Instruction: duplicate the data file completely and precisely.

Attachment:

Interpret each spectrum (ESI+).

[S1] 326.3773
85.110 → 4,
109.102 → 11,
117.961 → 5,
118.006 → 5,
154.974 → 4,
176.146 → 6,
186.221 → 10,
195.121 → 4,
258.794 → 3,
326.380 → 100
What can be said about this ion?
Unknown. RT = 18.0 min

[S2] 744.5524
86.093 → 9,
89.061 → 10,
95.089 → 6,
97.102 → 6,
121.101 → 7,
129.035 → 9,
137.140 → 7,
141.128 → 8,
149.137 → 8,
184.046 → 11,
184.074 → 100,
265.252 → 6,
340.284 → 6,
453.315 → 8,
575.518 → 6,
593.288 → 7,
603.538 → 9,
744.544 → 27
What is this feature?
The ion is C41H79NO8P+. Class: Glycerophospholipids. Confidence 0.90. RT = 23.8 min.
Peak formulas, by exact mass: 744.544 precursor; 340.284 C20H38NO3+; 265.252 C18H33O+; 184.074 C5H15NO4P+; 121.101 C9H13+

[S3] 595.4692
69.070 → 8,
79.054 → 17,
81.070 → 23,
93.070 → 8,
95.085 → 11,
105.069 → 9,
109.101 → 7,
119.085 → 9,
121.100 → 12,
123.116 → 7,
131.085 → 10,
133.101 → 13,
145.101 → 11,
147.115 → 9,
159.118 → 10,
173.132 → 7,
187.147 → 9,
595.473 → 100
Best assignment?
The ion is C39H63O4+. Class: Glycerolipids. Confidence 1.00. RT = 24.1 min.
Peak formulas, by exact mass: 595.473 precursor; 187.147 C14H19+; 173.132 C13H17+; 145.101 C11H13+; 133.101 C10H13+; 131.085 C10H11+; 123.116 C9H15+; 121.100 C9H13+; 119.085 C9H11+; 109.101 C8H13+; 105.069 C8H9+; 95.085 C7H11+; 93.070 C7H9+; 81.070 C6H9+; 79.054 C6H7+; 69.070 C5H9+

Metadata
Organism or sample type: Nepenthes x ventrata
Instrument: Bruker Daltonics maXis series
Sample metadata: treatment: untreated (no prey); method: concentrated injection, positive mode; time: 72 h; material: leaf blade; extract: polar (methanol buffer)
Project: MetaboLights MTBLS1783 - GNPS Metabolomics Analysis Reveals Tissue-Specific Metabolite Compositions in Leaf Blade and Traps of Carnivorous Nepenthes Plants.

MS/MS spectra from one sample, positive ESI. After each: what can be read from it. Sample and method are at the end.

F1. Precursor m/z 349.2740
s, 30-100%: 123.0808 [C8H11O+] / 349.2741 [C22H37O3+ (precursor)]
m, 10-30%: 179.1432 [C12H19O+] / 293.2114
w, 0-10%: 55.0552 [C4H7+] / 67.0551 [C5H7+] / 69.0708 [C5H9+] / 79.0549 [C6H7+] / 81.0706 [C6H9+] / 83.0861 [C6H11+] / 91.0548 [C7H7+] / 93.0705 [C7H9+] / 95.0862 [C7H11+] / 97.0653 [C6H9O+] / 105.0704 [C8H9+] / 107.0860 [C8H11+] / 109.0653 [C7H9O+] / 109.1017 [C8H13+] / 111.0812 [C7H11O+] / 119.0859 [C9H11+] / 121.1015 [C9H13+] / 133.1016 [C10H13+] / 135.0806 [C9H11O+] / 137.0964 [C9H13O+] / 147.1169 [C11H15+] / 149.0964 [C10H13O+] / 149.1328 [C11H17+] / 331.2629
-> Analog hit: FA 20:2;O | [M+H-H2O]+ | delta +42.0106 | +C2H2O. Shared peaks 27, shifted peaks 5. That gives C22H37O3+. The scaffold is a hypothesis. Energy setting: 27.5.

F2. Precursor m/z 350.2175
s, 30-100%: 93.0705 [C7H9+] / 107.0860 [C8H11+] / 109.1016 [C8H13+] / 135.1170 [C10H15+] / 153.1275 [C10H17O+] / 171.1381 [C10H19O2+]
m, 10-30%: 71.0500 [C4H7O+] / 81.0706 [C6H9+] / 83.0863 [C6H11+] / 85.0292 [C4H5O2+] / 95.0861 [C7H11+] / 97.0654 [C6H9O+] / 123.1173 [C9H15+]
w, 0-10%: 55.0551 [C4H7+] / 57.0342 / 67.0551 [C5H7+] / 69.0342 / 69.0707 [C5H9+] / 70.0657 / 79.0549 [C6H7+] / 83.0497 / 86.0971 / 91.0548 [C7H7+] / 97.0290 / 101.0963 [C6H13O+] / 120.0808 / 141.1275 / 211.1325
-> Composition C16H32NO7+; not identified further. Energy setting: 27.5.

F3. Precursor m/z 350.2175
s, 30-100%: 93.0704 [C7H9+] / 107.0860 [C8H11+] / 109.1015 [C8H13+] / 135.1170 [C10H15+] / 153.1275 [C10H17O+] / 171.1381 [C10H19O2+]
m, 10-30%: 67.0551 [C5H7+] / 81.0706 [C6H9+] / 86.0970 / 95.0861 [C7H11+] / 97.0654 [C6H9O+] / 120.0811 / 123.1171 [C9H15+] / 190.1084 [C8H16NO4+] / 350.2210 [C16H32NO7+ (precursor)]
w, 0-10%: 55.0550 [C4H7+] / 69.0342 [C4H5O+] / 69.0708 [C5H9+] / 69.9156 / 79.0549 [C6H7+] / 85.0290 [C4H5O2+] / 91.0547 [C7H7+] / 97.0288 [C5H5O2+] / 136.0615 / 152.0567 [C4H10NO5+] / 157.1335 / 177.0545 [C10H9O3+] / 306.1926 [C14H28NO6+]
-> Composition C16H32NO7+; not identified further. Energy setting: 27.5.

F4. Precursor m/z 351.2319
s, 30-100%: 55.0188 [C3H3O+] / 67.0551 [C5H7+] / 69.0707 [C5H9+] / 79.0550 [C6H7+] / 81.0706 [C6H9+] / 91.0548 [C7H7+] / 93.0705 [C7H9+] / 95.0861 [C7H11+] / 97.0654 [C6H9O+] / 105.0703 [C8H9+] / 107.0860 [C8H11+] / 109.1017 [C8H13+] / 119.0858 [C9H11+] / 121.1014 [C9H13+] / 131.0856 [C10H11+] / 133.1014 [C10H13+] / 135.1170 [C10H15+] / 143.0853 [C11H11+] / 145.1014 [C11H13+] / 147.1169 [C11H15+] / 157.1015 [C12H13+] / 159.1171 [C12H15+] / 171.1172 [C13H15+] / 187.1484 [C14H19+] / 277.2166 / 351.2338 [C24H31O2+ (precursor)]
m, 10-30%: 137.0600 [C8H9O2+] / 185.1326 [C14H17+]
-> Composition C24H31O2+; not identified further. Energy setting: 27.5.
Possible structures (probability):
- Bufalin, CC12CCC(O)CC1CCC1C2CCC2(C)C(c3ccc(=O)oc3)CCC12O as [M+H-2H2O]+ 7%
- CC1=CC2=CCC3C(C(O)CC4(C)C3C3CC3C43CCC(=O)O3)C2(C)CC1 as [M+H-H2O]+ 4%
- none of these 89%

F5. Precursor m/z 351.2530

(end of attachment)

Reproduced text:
Interpret each spectrum (ESI+).

[S1] 326.3773
85.110 → 4,
109.102 → 11,
117.961 → 5,
118.006 → 5,
154.974 → 4,
176.146 → 6,
186.221 → 10,
195.121 → 4,
258.794 → 3,
326.380 → 100
What can be said about this ion?
Unknown. RT = 18.0 min

[S2] 744.5524
86.093 → 9,
89.061 → 10,
95.089 → 6,
97.102 → 6,
121.101 → 7,
129.035 → 9,
137.140 → 7,
141.128 → 8,
149.137 → 8,
184.046 → 11,
184.074 → 100,
265.252 → 6,
340.284 → 6,
453.315 → 8,
575.518 → 6,
593.288 → 7,
603.538 → 9,
744.544 → 27
What is this feature?
The ion is C41H79NO8P+. Class: Glycerophospholipids. Confidence 0.90. RT = 23.8 min.
Peak formulas, by exact mass: 744.544 precursor; 340.284 C20H38NO3+; 265.252 C18H33O+; 184.074 C5H15NO4P+; 121.101 C9H13+

[S3] 595.4692
69.070 → 8,
79.054 → 17,
81.070 → 23,
93.070 → 8,
95.085 → 11,
105.069 → 9,
109.101 → 7,
119.085 → 9,
121.100 → 12,
123.116 → 7,
131.085 → 10,
133.101 → 13,
145.101 → 11,
147.115 → 9,
159.118 → 10,
173.132 → 7,
187.147 → 9,
595.473 → 100
Best assignment?
The ion is C39H63O4+. Class: Glycerolipids. Confidence 1.00. RT = 24.1 min.
Peak formulas, by exact mass: 595.473 precursor; 187.147 C14H19+; 173.132 C13H17+; 145.101 C11H13+; 133.101 C10H13+; 131.085 C10H11+; 123.116 C9H15+; 121.100 C9H13+; 119.085 C9H11+; 109.101 C8H13+; 105.069 C8H9+; 95.085 C7H11+; 93.070 C7H9+; 81.070 C6H9+; 79.054 C6H7+; 69.070 C5H9+

Metadata
Organism or sample type: Nepenthes x ventrata
Instrument: Bruker Daltonics maXis series
Sample metadata: treatment: untreated (no prey); method: concentrated injection, positive mode; time: 72 h; material: leaf blade; extract: polar (methanol buffer)
Project: MetaboLights MTBLS1783 - GNPS Metabolomics Analysis Reveals Tissue-Specific Metabolite Compositions in Leaf Blade and Traps of Carnivorous Nepenthes Plants.

MS/MS spectra from one sample, positive ESI. After each: what can be read from it. Sample and method are at the end.

F1. Precursor m/z 349.2740
s, 30-100%: 123.0808 [C8H11O+] / 349.2741 [C22H37O3+ (precursor)]
m, 10-30%: 179.1432 [C12H19O+] / 293.2114
w, 0-10%: 55.0552 [C4H7+] / 67.0551 [C5H7+] / 69.0708 [C5H9+] / 79.0549 [C6H7+] / 81.0706 [C6H9+] / 83.0861 [C6H11+] / 91.0548 [C7H7+] / 93.0705 [C7H9+] / 95.0862 [C7H11+] / 97.0653 [C6H9O+] / 105.0704 [C8H9+] / 107.0860 [C8H11+] / 109.0653 [C7H9O+] / 109.1017 [C8H13+] / 111.0812 [C7H11O+] / 119.0859 [C9H11+] / 121.1015 [C9H13+] / 133.1016 [C10H13+] / 135.0806 [C9H11O+] / 137.0964 [C9H13O+] / 147.1169 [C11H15+] / 149.0964 [C10H13O+] / 149.1328 [C11H17+] / 331.2629
-> Analog hit: FA 20:2;O | [M+H-H2O]+ | delta +42.0106 | +C2H2O. Shared peaks 27, shifted peaks 5. That gives C22H37O3+. The scaffold is a hypothesis. Energy setting: 27.5.

F2. Precursor m/z 350.2175
s, 30-100%: 93.0705 [C7H9+] / 107.0860 [C8H11+] / 109.1016 [C8H13+] / 135.1170 [C10H15+] / 153.1275 [C10H17O+] / 171.1381 [C10H19O2+]
m, 10-30%: 71.0500 [C4H7O+] / 81.0706 [C6H9+] / 83.0863 [C6H11+] / 85.0292 [C4H5O2+] / 95.0861 [C7H11+] / 97.0654 [C6H9O+] / 123.1173 [C9H15+]
w, 0-10%: 55.0551 [C4H7+] / 57.0342 / 67.0551 [C5H7+] / 69.0342 / 69.0707 [C5H9+] / 70.0657 / 79.0549 [C6H7+] / 83.0497 / 86.0971 / 91.0548 [C7H7+] / 97.0290 / 101.0963 [C6H13O+] / 120.0808 / 141.1275 / 211.1325
-> Composition C16H32NO7+; not identified further. Energy setting: 27.5.

F3. Precursor m/z 350.2175
s, 30-100%: 93.0704 [C7H9+] / 107.0860 [C8H11+] / 109.1015 [C8H13+] / 135.1170 [C10H15+] / 153.1275 [C10H17O+] / 171.1381 [C10H19O2+]
m, 10-30%: 67.0551 [C5H7+] / 81.0706 [C6H9+] / 86.0970 / 95.0861 [C7H11+] / 97.0654 [C6H9O+] / 120.0811 / 123.1171 [C9H15+] / 190.1084 [C8H16NO4+] / 350.2210 [C16H32NO7+ (precursor)]
w, 0-10%: 55.0550 [C4H7+] / 69.0342 [C4H5O+] / 69.0708 [C5H9+] / 69.9156 / 79.0549 [C6H7+] / 85.0290 [C4H5O2+] / 91.0547 [C7H7+] / 97.0288 [C5H5O2+] / 136.0615 / 152.0567 [C4H10NO5+] / 157.1335 / 177.0545 [C10H9O3+] / 306.1926 [C14H28NO6+]
-> Composition C16H32NO7+; not identified further. Energy setting: 27.5.

F4. Precursor m/z 351.2319
s, 30-100%: 55.0188 [C3H3O+] / 67.0551 [C5H7+] / 69.0707 [C5H9+] / 79.0550 [C6H7+] / 81.0706 [C6H9+] / 91.0548 [C7H7+] / 93.0705 [C7H9+] / 95.0861 [C7H11+] / 97.0654 [C6H9O+] / 105.0703 [C8H9+] / 107.0860 [C8H11+] / 109.1017 [C8H13+] / 119.0858 [C9H11+] / 121.1014 [C9H13+] / 131.0856 [C10H11+] / 133.1014 [C10H13+] / 135.1170 [C10H15+] / 143.0853 [C11H11+] / 145.1014 [C11H13+] / 147.1169 [C11H15+] / 157.1015 [C12H13+] / 159.1171 [C12H15+] / 171.1172 [C13H15+] / 187.1484 [C14H19+] / 277.2166 / 351.2338 [C24H31O2+ (precursor)]
m, 10-30%: 137.0600 [C8H9O2+] / 185.1326 [C14H17+]
-> Composition C24H31O2+; not identified further. Energy setting: 27.5.
Possible structures (probability):
- Bufalin, CC12CCC(O)CC1CCC1C2CCC2(C)C(c3ccc(=O)oc3)CCC12O as [M+H-2H2O]+ 7%
- CC1=CC2=CCC3C(C(O)CC4(C)C3C3CC3C43CCC(=O)O3)C2(C)CC1 as [M+H-H2O]+ 4%
- none of these 89%

F5. Precursor m/z 351.2530